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Working with Middle School Science Teachers to Design and Implement an Interactive Data Dashboard: 1417705

Principal Investigator: Virginia Snodgrass Rangel
CoPrincipal Investigator(s): Carlos Monroy, Elizabeth Bell
Organization: William Marsh Rice University

The William Marsh Rice University project will work with middle school science teachers to design, field-test, refine, and evaluate a set of data management tools that will be embedded in a web-based science curriculum. The project helps middle school science teachers monitor their students’ progress, plan lessons, and reflect on their lessons. The project consists of three primary phases: first, the researchers will work with teachers to develop an initial set of data tools; second, teachers will test these tools in their classroom to verify that they are feasible and usable; and third, a pilot study will be conducted to examine how the tools are implemented in the classroom and an external evaluation will determine the early impact of the tools. As part of this study, the research team will work with 125 middle school science teachers across three different school districts. Ultimately, the findings from this project will identify characteristics of data management tools that are more likely to be used effectively by teachers and have a positive impact on science teaching and learning.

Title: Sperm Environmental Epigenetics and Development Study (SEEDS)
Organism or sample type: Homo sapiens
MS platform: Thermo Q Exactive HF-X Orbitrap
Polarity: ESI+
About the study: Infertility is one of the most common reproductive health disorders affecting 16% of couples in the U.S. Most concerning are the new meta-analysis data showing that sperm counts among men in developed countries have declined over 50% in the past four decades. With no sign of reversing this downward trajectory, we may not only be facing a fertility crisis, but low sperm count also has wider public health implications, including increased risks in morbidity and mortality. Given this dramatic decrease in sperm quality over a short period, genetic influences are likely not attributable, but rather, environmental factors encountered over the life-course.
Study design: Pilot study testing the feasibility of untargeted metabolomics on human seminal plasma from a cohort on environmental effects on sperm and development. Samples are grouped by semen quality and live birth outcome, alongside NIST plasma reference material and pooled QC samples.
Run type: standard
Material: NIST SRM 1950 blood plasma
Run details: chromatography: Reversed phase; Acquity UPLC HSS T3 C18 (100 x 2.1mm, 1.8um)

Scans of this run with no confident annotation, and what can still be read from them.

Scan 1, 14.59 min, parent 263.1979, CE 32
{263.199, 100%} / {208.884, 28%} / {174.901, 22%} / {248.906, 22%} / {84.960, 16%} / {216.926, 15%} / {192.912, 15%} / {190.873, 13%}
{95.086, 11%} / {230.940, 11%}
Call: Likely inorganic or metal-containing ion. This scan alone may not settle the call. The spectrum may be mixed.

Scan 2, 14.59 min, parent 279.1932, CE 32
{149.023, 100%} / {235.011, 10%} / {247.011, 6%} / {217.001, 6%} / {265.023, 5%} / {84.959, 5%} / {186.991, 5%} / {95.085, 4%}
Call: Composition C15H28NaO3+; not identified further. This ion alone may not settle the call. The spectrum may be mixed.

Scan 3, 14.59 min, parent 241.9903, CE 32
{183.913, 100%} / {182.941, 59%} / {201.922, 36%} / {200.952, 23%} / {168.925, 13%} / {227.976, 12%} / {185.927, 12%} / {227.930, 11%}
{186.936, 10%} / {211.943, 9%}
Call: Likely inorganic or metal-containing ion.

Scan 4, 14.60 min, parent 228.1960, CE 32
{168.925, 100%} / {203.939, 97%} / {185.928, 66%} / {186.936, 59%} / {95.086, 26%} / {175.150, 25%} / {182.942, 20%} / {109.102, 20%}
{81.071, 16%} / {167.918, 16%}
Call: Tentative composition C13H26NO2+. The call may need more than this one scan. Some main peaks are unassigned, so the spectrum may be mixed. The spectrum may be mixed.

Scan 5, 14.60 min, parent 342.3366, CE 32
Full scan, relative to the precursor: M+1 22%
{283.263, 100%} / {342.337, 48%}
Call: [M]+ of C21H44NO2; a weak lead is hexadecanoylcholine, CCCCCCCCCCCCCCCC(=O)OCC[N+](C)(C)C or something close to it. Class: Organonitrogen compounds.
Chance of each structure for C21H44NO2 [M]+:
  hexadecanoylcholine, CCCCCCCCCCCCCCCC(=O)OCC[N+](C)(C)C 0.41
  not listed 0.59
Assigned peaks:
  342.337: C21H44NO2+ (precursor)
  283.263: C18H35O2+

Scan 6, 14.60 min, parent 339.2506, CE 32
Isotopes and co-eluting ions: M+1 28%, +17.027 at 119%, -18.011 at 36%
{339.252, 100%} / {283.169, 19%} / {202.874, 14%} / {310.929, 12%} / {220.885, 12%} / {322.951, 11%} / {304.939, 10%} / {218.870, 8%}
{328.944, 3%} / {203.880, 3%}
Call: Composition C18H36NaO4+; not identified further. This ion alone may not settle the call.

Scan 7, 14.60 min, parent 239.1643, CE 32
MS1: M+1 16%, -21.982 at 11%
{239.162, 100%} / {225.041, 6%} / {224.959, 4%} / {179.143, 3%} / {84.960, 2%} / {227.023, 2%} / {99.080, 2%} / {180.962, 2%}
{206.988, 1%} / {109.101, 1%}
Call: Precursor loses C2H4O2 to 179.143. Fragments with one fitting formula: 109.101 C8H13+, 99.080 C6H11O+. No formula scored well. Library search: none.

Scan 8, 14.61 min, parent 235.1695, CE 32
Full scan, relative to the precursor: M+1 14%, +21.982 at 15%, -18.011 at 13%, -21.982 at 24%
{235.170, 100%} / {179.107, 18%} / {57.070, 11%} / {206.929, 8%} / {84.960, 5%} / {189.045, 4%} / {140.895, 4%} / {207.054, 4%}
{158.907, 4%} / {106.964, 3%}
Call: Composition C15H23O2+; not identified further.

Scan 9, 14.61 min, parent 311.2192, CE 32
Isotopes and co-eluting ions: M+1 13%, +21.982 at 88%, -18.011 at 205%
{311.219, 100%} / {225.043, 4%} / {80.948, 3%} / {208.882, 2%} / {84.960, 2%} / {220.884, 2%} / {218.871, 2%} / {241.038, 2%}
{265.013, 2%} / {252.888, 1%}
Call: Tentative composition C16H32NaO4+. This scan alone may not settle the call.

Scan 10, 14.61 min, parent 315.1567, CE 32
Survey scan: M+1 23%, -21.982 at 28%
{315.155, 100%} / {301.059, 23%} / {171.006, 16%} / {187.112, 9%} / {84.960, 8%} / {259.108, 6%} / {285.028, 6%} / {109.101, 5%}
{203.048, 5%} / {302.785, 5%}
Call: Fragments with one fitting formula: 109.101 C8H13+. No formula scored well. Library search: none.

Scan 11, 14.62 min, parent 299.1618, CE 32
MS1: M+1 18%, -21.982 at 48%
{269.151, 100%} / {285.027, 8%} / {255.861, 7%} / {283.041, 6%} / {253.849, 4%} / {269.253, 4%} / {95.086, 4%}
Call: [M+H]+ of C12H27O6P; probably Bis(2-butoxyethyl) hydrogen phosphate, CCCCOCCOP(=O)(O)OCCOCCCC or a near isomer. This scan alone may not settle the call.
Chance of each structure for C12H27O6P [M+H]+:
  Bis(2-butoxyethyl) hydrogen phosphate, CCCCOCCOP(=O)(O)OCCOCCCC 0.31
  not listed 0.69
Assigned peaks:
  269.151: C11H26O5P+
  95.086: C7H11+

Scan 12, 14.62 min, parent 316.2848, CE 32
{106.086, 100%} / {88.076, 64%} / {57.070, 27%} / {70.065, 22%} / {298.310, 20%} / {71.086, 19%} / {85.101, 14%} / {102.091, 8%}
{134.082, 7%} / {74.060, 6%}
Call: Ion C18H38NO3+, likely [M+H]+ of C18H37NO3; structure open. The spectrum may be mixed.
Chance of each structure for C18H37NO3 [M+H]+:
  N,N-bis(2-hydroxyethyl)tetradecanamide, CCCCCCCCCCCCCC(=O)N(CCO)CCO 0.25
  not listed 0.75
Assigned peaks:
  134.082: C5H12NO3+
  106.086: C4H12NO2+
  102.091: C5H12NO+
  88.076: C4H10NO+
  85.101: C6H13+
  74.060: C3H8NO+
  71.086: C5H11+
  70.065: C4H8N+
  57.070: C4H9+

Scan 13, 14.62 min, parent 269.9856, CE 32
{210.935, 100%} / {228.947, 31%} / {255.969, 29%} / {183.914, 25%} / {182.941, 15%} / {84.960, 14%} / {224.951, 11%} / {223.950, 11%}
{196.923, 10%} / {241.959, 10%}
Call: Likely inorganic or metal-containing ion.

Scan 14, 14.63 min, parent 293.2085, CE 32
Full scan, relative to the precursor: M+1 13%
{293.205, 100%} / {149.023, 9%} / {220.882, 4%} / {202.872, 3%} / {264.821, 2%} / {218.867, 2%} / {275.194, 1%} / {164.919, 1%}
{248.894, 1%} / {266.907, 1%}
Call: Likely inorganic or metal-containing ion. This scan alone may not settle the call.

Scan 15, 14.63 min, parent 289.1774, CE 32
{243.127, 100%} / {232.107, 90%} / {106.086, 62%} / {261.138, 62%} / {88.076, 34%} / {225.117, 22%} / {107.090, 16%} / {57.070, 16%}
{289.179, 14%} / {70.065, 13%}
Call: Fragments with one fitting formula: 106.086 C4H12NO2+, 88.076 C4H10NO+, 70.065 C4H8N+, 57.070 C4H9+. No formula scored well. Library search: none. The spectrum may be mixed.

The project is employing a mixed methods design. Through design-based research, this project will help fill the need for research-based and teacher-driven design of online student management systems. During the first two years of the study, work will alternate between design/development and data collection, allowing the research team to collect and then incorporate teacher feedback into the tools’ design. During these first two years, data will be collected through teacher surveys, interviews, and observations. The culmination of the project will be a one-year pilot, which will allow the research team to study the implementation of the final tools, and an independent evaluator from the University of Houston to evaluate the early impact of the tools on teaching practices and student achievement. The development and research proposed in this project will benefit teachers and students throughout the United States by improving what data teachers see about their students’ progress in science and their own use of the curriculum.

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